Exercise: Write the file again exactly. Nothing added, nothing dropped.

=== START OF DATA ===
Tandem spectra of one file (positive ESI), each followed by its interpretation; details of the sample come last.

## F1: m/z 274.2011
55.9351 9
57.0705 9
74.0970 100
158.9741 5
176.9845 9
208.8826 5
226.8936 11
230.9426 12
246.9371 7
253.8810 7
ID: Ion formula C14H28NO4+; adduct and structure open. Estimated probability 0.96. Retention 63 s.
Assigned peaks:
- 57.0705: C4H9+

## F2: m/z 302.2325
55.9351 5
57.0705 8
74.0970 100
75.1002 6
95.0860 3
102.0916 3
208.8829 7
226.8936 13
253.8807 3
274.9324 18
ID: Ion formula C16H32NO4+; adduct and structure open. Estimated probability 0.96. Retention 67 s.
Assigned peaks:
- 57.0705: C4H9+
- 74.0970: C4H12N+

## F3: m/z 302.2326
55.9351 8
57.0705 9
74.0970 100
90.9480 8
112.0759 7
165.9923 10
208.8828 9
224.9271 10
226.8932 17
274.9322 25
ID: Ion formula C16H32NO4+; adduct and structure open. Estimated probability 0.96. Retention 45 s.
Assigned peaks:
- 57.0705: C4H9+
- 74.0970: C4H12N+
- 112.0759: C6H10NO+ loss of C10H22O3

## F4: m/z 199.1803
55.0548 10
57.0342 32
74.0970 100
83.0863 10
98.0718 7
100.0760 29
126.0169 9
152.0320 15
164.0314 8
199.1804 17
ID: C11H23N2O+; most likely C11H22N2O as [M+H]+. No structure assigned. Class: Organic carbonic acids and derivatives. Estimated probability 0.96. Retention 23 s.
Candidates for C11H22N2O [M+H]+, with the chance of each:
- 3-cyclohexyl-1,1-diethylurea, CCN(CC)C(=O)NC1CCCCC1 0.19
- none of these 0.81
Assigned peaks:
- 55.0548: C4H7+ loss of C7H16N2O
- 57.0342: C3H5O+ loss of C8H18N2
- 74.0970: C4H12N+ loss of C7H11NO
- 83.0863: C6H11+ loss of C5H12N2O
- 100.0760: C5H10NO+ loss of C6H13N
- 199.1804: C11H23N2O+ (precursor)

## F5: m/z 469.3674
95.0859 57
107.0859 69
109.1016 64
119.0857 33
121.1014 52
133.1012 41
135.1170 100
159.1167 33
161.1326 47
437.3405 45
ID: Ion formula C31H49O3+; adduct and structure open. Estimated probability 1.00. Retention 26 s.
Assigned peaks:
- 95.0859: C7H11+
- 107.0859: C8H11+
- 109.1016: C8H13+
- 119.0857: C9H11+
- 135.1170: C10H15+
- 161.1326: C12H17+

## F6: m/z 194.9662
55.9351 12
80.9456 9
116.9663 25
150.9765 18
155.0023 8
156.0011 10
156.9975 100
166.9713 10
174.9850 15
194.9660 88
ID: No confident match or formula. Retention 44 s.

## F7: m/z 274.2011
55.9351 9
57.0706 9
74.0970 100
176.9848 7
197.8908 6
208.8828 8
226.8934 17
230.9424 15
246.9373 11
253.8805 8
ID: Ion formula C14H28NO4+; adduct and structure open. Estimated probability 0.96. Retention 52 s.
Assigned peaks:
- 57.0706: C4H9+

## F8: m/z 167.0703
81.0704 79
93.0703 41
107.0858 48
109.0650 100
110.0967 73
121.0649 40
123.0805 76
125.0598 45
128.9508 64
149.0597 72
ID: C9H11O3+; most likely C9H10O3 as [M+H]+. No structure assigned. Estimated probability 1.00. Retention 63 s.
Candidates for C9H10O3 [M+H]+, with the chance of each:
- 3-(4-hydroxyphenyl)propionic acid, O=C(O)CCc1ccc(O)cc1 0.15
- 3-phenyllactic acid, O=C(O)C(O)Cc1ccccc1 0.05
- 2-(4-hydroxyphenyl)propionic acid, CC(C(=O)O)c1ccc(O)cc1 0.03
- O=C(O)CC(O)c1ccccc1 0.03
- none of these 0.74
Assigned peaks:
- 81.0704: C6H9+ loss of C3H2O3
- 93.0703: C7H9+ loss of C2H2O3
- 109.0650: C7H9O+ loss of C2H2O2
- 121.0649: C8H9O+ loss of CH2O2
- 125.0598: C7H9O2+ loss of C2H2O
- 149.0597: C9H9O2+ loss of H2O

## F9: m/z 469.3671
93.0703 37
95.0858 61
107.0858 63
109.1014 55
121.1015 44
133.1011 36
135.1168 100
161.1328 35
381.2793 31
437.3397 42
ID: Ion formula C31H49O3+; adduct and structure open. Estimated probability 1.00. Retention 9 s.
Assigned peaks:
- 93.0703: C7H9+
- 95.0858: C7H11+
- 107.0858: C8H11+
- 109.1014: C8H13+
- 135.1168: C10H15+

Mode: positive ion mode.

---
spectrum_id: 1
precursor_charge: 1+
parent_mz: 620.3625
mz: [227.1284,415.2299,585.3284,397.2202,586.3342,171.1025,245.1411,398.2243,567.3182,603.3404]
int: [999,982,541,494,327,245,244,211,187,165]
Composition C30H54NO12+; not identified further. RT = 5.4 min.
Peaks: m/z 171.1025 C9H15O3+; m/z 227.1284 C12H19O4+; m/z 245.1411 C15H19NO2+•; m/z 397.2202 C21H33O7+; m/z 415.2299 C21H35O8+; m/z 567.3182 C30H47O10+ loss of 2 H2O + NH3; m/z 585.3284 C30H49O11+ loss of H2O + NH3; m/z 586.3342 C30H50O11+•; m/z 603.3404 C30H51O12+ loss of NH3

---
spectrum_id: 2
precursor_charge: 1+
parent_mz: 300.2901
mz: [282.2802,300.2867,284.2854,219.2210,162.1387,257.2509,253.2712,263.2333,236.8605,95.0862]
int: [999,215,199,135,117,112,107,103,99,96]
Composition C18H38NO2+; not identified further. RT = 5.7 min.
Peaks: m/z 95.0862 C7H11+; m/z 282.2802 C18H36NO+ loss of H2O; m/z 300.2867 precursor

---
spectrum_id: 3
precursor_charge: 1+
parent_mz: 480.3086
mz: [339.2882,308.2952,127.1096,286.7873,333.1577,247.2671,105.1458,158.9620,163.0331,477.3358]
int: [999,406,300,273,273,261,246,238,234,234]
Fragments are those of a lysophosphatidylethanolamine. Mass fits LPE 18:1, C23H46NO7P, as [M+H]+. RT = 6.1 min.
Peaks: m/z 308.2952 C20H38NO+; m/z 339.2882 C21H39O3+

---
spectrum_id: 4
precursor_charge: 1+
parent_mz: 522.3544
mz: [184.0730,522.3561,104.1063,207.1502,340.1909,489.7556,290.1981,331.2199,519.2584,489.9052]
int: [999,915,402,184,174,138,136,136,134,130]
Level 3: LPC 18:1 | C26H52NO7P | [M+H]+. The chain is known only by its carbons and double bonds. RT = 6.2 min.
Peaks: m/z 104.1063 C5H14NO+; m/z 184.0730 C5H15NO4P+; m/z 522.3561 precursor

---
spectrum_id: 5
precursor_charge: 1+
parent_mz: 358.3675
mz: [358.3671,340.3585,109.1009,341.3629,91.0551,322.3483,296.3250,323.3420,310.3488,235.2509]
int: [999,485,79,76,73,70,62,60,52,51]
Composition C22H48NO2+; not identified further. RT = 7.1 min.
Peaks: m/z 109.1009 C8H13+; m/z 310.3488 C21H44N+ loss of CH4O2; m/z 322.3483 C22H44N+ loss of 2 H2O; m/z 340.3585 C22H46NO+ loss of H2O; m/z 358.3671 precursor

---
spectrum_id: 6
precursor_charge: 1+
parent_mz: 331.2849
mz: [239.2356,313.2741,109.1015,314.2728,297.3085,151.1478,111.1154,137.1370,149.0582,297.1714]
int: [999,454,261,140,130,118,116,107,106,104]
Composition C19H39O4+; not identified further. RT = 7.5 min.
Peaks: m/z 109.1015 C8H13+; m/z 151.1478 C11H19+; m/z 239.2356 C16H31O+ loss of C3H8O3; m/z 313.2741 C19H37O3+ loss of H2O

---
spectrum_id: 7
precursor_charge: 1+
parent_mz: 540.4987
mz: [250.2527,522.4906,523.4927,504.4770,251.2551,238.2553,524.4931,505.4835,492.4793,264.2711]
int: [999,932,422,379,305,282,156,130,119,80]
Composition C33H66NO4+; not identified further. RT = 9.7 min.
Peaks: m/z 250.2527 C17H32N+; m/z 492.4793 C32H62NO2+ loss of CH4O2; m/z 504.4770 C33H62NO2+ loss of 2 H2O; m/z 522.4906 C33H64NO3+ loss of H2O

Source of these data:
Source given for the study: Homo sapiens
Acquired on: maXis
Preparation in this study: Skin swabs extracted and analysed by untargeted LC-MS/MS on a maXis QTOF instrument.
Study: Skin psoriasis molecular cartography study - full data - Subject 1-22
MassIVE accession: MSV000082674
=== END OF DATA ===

Tandem spectra of one file (positive ESI), each followed by its interpretation; details of the sample come last.

## F1: m/z 274.2011
55.9351 9
57.0705 9
74.0970 100
158.9741 5
176.9845 9
208.8826 5
226.8936 11
230.9426 12
246.9371 7
253.8810 7
ID: Ion formula C14H28NO4+; adduct and structure open. Estimated probability 0.96. Retention 63 s.
Assigned peaks:
- 57.0705: C4H9+

## F2: m/z 302.2325
55.9351 5
57.0705 8
74.0970 100
75.1002 6
95.0860 3
102.0916 3
208.8829 7
226.8936 13
253.8807 3
274.9324 18
ID: Ion formula C16H32NO4+; adduct and structure open. Estimated probability 0.96. Retention 67 s.
Assigned peaks:
- 57.0705: C4H9+
- 74.0970: C4H12N+

## F3: m/z 302.2326
55.9351 8
57.0705 9
74.0970 100
90.9480 8
112.0759 7
165.9923 10
208.8828 9
224.9271 10
226.8932 17
274.9322 25
ID: Ion formula C16H32NO4+; adduct and structure open. Estimated probability 0.96. Retention 45 s.
Assigned peaks:
- 57.0705: C4H9+
- 74.0970: C4H12N+
- 112.0759: C6H10NO+ loss of C10H22O3

## F4: m/z 199.1803
55.0548 10
57.0342 32
74.0970 100
83.0863 10
98.0718 7
100.0760 29
126.0169 9
152.0320 15
164.0314 8
199.1804 17
ID: C11H23N2O+; most likely C11H22N2O as [M+H]+. No structure assigned. Class: Organic carbonic acids and derivatives. Estimated probability 0.96. Retention 23 s.
Candidates for C11H22N2O [M+H]+, with the chance of each:
- 3-cyclohexyl-1,1-diethylurea, CCN(CC)C(=O)NC1CCCCC1 0.19
- none of these 0.81
Assigned peaks:
- 55.0548: C4H7+ loss of C7H16N2O
- 57.0342: C3H5O+ loss of C8H18N2
- 74.0970: C4H12N+ loss of C7H11NO
- 83.0863: C6H11+ loss of C5H12N2O
- 100.0760: C5H10NO+ loss of C6H13N
- 199.1804: C11H23N2O+ (precursor)

## F5: m/z 469.3674
95.0859 57
107.0859 69
109.1016 64
119.0857 33
121.1014 52
133.1012 41
135.1170 100
159.1167 33
161.1326 47
437.3405 45
ID: Ion formula C31H49O3+; adduct and structure open. Estimated probability 1.00. Retention 26 s.
Assigned peaks:
- 95.0859: C7H11+
- 107.0859: C8H11+
- 109.1016: C8H13+
- 119.0857: C9H11+
- 135.1170: C10H15+
- 161.1326: C12H17+

## F6: m/z 194.9662
55.9351 12
80.9456 9
116.9663 25
150.9765 18
155.0023 8
156.0011 10
156.9975 100
166.9713 10
174.9850 15
194.9660 88
ID: No confident match or formula. Retention 44 s.

## F7: m/z 274.2011
55.9351 9
57.0706 9
74.0970 100
176.9848 7
197.8908 6
208.8828 8
226.8934 17
230.9424 15
246.9373 11
253.8805 8
ID: Ion formula C14H28NO4+; adduct and structure open. Estimated probability 0.96. Retention 52 s.
Assigned peaks:
- 57.0706: C4H9+

## F8: m/z 167.0703
81.0704 79
93.0703 41
107.0858 48
109.0650 100
110.0967 73
121.0649 40
123.0805 76
125.0598 45
128.9508 64
149.0597 72
ID: C9H11O3+; most likely C9H10O3 as [M+H]+. No structure assigned. Estimated probability 1.00. Retention 63 s.
Candidates for C9H10O3 [M+H]+, with the chance of each:
- 3-(4-hydroxyphenyl)propionic acid, O=C(O)CCc1ccc(O)cc1 0.15
- 3-phenyllactic acid, O=C(O)C(O)Cc1ccccc1 0.05
- 2-(4-hydroxyphenyl)propionic acid, CC(C(=O)O)c1ccc(O)cc1 0.03
- O=C(O)CC(O)c1ccccc1 0.03
- none of these 0.74
Assigned peaks:
- 81.0704: C6H9+ loss of C3H2O3
- 93.0703: C7H9+ loss of C2H2O3
- 109.0650: C7H9O+ loss of C2H2O2
- 121.0649: C8H9O+ loss of CH2O2
- 125.0598: C7H9O2+ loss of C2H2O
- 149.0597: C9H9O2+ loss of H2O

## F9: m/z 469.3671
93.0703 37
95.0858 61
107.0858 63
109.1014 55
121.1015 44
133.1011 36
135.1168 100
161.1328 35
381.2793 31
437.3397 42
ID: Ion formula C31H49O3+; adduct and structure open. Estimated probability 1.00. Retention 9 s.
Assigned peaks:
- 93.0703: C7H9+
- 95.0858: C7H11+
- 107.0858: C8H11+
- 109.1014: C8H13+
- 135.1168: C10H15+

Mode: positive ion mode.

---
spectrum_id: 1
precursor_charge: 1+
parent_mz: 620.3625
mz: [227.1284,415.2299,585.3284,397.2202,586.3342,171.1025,245.1411,398.2243,567.3182,603.3404]
int: [999,982,541,494,327,245,244,211,187,165]
Composition C30H54NO12+; not identified further. RT = 5.4 min.
Peaks: m/z 171.1025 C9H15O3+; m/z 227.1284 C12H19O4+; m/z 245.1411 C15H19NO2+•; m/z 397.2202 C21H33O7+; m/z 415.2299 C21H35O8+; m/z 567.3182 C30H47O10+ loss of 2 H2O + NH3; m/z 585.3284 C30H49O11+ loss of H2O + NH3; m/z 586.3342 C30H50O11+•; m/z 603.3404 C30H51O12+ loss of NH3

---
spectrum_id: 2
precursor_charge: 1+
parent_mz: 300.2901
mz: [282.2802,300.2867,284.2854,219.2210,162.1387,257.2509,253.2712,263.2333,236.8605,95.0862]
int: [999,215,199,135,117,112,107,103,99,96]
Composition C18H38NO2+; not identified further. RT = 5.7 min.
Peaks: m/z 95.0862 C7H11+; m/z 282.2802 C18H36NO+ loss of H2O; m/z 300.2867 precursor

---
spectrum_id: 3
precursor_charge: 1+
parent_mz: 480.3086
mz: [339.2882,308.2952,127.1096,286.7873,333.1577,247.2671,105.1458,158.9620,163.0331,477.3358]
int: [999,406,300,273,273,261,246,238,234,234]
Fragments are those of a lysophosphatidylethanolamine. Mass fits LPE 18:1, C23H46NO7P, as [M+H]+. RT = 6.1 min.
Peaks: m/z 308.2952 C20H38NO+; m/z 339.2882 C21H39O3+

---
spectrum_id: 4
precursor_charge: 1+
parent_mz: 522.3544
mz: [184.0730,522.3561,104.1063,207.1502,340.1909,489.7556,290.1981,331.2199,519.2584,489.9052]
int: [999,915,402,184,174,138,136,136,134,130]
Level 3: LPC 18:1 | C26H52NO7P | [M+H]+. The chain is known only by its carbons and double bonds. RT = 6.2 min.
Peaks: m/z 104.1063 C5H14NO+; m/z 184.0730 C5H15NO4P+; m/z 522.3561 precursor

---
spectrum_id: 5
precursor_charge: 1+
parent_mz: 358.3675
mz: [358.3671,340.3585,109.1009,341.3629,91.0551,322.3483,296.3250,323.3420,310.3488,235.2509]
int: [999,485,79,76,73,70,62,60,52,51]
Composition C22H48NO2+; not identified further. RT = 7.1 min.
Peaks: m/z 109.1009 C8H13+; m/z 310.3488 C21H44N+ loss of CH4O2; m/z 322.3483 C22H44N+ loss of 2 H2O; m/z 340.3585 C22H46NO+ loss of H2O; m/z 358.3671 precursor

---
spectrum_id: 6
precursor_charge: 1+
parent_mz: 331.2849
mz: [239.2356,313.2741,109.1015,314.2728,297.3085,151.1478,111.1154,137.1370,149.0582,297.1714]
int: [999,454,261,140,130,118,116,107,106,104]
Composition C19H39O4+; not identified further. RT = 7.5 min.
Peaks: m/z 109.1015 C8H13+; m/z 151.1478 C11H19+; m/z 239.2356 C16H31O+ loss of C3H8O3; m/z 313.2741 C19H37O3+ loss of H2O

---
spectrum_id: 7
precursor_charge: 1+
parent_mz: 540.4987
mz: [250.2527,522.4906,523.4927,504.4770,251.2551,238.2553,524.4931,505.4835,492.4793,264.2711]
int: [999,932,422,379,305,282,156,130,119,80]
Composition C33H66NO4+; not identified further. RT = 9.7 min.
Peaks: m/z 250.2527 C17H32N+; m/z 492.4793 C32H62NO2+ loss of CH4O2; m/z 504.4770 C33H62NO2+ loss of 2 H2O; m/z 522.4906 C33H64NO3+ loss of H2O

Source of these data:
Source given for the study: Homo sapiens
Acquired on: maXis
Preparation in this study: Skin swabs extracted and analysed by untargeted LC-MS/MS on a maXis QTOF instrument.
Study: Skin psoriasis molecular cartography study - full data - Subject 1-22
MassIVE accession: MSV000082674